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Specchum

A rendering dilemma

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I've been looking to improve my rendering pipeline, which currently looks like this: 1) Register all objects that need to be rendered. This simply puts all objects into a render-list, nothing more. 2) When RenderAll is called, 2 for loops are initiated:
for (loop through the material list)
{
 for (loop through all the meshes)
 {
   if (this mesh in the view frustum)
   {
     if (this mesh has this material id)
       render mesh;
   }
 }
}

3) Render all alpha blended meshes in back to front order. Thus this is not a by-material render but a view-order render. I'm sure there are a hundred better ways to do the above but I'd like something that's not horribly complicated and which doesn't involve scene-graph (I'm not ready for it yet) but will resolve my following dilemmas: 1) If I were to render the non-alpha objects in front-to-back order, wouldn't I have to forego by-material rendering (and thus take a hit with state changes)? 2) I've heard that pushing a giant vertex buffer is more efficient than multiple vertex buffer pushes. But again, how I would I go about that while still maintaining frustum culling and sort orders?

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Answering both your questions first:

1) Rendering opaque things in front-to-back order is mostly a saving for the GPU at the pixel processing level (pixel shader, frame buffer blend, final write, Z buffer write) when using a hardware Z buffer.

If your application is GPU bound, and pixel processing bound in particular, then rendering in front-to-back order can be a saving.

You are correct in saying that sorting your draw calls into perfect front-to-back order will break your batching by material - so might mean potentially more texture uploads/changes, potentially more shader constant changes, potentially more render state changes - all of which could result in a much greater performance hit than the benefits you'd get from the Z buffer.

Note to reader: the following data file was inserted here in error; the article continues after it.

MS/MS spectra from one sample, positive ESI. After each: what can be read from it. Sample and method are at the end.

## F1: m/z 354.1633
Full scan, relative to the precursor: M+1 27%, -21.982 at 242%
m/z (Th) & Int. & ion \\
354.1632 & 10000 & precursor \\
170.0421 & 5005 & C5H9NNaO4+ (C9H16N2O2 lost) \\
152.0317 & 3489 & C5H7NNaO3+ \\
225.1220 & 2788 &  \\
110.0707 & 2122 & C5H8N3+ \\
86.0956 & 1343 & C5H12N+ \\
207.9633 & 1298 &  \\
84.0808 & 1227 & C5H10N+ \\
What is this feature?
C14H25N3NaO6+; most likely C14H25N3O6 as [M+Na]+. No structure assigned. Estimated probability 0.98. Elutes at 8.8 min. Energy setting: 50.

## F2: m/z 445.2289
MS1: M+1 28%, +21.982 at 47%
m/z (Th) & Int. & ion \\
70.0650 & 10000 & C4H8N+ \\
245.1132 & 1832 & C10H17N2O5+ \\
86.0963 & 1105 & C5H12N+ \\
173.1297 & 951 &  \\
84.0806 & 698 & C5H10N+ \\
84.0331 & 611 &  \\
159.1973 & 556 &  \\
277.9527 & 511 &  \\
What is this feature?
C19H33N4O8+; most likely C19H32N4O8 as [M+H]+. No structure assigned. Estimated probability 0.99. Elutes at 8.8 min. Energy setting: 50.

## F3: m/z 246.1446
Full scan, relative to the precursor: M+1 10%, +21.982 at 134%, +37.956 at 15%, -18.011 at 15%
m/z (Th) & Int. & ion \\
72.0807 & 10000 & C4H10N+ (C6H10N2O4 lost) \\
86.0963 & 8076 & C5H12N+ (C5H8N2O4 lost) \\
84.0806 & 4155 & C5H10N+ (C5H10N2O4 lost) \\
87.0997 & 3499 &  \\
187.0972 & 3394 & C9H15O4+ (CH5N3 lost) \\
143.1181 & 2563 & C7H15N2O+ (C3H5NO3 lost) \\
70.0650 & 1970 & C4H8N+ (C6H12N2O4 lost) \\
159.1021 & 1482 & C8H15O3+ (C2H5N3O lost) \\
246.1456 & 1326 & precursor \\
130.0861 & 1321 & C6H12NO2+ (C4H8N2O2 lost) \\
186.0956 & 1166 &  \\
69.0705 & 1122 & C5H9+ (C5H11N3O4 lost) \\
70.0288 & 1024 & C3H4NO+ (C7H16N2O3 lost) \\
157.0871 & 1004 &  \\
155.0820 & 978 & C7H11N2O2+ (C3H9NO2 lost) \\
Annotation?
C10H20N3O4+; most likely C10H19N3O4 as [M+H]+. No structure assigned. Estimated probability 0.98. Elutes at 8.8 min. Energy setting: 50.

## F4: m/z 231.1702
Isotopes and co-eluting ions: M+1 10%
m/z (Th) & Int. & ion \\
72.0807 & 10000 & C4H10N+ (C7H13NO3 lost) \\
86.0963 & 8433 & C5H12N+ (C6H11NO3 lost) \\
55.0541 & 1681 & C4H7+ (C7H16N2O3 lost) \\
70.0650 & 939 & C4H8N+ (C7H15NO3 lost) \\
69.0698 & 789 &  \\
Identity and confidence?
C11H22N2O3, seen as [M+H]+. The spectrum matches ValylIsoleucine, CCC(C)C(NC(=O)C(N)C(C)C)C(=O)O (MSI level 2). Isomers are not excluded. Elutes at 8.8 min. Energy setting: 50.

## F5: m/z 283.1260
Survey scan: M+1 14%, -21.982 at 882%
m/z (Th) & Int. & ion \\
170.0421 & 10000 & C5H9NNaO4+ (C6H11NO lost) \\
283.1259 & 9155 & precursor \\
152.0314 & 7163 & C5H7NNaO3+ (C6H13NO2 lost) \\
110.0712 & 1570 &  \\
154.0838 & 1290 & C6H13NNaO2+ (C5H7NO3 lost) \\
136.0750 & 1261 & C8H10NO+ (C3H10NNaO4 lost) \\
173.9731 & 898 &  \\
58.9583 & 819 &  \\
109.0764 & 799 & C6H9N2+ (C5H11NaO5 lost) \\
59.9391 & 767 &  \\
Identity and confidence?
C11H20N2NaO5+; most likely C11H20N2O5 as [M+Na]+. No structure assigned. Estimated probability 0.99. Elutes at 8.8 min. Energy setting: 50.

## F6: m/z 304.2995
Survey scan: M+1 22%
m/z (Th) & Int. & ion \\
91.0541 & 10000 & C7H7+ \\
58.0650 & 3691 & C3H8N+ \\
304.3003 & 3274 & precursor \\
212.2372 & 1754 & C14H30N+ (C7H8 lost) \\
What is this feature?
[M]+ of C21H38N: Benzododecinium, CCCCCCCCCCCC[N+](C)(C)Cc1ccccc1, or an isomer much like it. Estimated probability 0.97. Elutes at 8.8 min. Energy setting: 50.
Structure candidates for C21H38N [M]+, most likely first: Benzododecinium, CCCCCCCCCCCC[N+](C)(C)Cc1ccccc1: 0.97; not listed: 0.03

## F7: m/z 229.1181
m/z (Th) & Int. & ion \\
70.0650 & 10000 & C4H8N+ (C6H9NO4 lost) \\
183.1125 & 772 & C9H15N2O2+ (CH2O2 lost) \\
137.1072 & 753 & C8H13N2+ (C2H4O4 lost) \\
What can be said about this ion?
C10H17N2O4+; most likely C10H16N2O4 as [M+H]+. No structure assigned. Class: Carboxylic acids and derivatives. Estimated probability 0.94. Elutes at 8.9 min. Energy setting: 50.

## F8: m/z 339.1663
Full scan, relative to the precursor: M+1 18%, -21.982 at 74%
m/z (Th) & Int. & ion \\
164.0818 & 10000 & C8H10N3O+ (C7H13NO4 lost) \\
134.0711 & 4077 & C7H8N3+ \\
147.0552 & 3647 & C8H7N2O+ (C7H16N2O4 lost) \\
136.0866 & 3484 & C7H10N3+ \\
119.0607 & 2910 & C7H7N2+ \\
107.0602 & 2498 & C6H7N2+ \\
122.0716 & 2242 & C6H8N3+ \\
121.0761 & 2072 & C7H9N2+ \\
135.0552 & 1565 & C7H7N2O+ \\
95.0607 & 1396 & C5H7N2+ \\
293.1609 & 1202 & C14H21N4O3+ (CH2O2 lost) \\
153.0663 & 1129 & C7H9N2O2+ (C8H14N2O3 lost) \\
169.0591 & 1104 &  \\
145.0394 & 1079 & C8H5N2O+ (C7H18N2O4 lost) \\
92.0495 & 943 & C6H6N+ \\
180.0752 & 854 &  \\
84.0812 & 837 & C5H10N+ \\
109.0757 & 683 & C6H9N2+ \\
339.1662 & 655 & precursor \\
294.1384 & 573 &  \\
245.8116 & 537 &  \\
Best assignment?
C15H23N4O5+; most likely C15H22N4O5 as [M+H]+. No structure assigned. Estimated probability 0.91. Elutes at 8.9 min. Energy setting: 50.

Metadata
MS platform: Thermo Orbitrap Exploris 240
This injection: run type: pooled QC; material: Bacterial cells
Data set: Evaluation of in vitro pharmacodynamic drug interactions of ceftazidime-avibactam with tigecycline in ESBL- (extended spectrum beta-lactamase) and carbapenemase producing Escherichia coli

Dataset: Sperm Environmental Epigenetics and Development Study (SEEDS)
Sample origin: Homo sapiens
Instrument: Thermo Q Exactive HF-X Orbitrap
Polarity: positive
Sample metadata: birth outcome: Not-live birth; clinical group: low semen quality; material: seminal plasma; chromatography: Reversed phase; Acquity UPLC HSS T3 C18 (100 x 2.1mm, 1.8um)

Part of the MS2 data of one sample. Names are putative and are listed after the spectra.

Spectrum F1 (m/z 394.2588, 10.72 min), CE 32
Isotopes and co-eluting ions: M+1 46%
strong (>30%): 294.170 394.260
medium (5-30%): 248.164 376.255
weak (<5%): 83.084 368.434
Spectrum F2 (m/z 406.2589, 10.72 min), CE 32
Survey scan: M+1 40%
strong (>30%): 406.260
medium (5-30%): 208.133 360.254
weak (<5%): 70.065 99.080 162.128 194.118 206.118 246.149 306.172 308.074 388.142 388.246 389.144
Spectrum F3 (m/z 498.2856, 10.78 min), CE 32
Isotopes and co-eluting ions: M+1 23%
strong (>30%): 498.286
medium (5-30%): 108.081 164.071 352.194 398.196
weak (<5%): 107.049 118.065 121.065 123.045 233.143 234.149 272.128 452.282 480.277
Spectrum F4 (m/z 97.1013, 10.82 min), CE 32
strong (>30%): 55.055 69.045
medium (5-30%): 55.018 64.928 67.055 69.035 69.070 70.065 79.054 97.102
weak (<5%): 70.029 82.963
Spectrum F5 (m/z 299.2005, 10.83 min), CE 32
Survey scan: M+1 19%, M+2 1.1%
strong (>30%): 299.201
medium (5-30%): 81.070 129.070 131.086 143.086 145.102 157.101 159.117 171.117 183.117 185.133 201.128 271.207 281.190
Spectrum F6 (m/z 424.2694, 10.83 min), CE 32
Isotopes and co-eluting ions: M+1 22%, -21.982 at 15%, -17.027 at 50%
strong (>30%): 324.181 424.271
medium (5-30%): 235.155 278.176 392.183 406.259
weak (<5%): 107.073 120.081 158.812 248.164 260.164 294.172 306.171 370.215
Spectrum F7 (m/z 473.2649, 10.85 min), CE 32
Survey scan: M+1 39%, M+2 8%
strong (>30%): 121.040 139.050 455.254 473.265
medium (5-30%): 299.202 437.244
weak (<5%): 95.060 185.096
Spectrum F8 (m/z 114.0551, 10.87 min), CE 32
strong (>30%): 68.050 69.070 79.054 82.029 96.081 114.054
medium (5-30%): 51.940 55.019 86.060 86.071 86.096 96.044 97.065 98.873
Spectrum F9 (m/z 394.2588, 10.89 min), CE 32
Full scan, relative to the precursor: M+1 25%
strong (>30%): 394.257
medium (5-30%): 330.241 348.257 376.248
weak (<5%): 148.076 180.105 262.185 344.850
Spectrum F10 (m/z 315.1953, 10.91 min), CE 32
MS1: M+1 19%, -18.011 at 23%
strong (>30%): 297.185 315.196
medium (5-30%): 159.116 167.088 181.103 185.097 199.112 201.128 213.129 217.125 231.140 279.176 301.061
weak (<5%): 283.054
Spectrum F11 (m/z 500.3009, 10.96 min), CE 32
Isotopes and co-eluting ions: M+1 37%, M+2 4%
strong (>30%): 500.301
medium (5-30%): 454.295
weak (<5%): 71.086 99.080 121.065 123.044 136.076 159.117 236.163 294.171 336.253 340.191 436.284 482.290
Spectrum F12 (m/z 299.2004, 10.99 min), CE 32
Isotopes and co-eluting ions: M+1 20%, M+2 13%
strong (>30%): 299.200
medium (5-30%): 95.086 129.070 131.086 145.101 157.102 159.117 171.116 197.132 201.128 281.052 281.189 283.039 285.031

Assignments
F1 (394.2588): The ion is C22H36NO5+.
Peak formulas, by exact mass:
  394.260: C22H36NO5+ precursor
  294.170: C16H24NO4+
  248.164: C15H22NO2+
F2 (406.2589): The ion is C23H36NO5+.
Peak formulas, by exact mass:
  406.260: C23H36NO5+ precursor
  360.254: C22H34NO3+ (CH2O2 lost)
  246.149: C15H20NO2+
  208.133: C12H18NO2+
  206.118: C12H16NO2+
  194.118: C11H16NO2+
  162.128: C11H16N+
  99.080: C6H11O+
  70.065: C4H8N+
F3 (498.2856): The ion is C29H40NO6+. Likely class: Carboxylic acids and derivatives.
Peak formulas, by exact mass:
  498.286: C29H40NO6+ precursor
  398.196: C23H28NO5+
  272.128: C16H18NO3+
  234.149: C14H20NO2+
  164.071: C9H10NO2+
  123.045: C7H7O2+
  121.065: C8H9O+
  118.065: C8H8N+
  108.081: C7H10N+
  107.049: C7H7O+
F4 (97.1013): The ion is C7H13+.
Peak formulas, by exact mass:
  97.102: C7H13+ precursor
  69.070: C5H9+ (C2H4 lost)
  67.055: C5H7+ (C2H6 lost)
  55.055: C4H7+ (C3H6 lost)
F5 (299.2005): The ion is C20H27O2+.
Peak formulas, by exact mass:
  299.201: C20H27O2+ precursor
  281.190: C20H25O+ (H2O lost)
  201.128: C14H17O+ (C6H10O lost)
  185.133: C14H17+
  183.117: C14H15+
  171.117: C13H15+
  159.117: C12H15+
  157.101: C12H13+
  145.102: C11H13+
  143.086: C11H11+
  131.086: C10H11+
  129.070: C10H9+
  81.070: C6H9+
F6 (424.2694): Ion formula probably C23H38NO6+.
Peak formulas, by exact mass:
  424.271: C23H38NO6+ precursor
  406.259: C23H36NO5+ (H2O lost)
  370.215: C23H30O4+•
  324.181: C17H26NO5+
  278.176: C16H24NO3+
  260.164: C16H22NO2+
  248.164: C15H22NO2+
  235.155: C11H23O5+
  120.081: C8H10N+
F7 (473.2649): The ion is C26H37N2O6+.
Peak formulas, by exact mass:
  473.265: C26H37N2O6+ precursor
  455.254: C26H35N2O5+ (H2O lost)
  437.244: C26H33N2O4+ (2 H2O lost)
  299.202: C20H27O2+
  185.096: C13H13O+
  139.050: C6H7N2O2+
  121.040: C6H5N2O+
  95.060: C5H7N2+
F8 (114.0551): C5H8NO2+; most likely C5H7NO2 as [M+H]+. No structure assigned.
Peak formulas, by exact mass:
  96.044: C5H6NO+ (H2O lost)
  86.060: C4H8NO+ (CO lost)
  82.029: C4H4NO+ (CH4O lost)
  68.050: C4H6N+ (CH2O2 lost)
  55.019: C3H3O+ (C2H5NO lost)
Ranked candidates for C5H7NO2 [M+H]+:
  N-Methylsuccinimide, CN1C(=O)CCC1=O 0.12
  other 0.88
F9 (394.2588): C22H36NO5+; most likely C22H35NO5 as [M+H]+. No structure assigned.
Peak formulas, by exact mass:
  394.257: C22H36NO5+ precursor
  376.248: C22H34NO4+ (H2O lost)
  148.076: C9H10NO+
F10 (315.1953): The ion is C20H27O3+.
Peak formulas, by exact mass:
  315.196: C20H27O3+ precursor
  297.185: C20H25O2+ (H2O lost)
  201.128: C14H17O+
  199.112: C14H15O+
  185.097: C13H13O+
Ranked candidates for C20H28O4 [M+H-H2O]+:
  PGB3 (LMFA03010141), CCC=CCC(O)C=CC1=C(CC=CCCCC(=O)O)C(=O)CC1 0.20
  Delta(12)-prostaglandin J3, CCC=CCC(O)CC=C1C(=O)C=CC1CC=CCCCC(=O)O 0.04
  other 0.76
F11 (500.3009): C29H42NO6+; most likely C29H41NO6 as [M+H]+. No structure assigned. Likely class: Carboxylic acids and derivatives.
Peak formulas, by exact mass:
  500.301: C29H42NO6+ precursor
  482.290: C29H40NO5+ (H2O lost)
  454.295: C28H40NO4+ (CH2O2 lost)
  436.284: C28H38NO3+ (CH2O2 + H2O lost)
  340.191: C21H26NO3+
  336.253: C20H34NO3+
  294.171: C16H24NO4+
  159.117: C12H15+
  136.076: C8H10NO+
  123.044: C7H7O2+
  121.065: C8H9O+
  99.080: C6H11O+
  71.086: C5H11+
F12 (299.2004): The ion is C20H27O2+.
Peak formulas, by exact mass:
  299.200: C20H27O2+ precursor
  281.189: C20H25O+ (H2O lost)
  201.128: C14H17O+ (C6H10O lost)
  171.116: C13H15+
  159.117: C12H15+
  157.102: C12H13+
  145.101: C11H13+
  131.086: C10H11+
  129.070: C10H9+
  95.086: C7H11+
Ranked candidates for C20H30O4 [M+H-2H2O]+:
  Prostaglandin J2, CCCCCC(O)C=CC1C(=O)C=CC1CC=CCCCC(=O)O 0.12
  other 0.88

However, the sort order doesn't need to be 'perfect'. Sorting front-to-back is a "if you can do it without harming anything else, then do it, but don't break your neck trying" types of optimisations.

I'd advise sorting by material first, then sort the meshes using each material in front-to-back order - so the material order is still preserved, but you get a little extra help from the Z buffer for the meshes using that material.


2) Changing vertex buffer means changing device state, any changes in state have a performance overhead - changing buffer less means less state changes.

Using an index buffer/indexed primitives and the 'range' parameters exposed by common 3D APIs lets you select which meshes within the big vertex buffer to render, just as you would with a separate vertex buffer per mesh.

Usually the biggest cost on PC is the number of individual draw calls though - that's one of the first things you should target.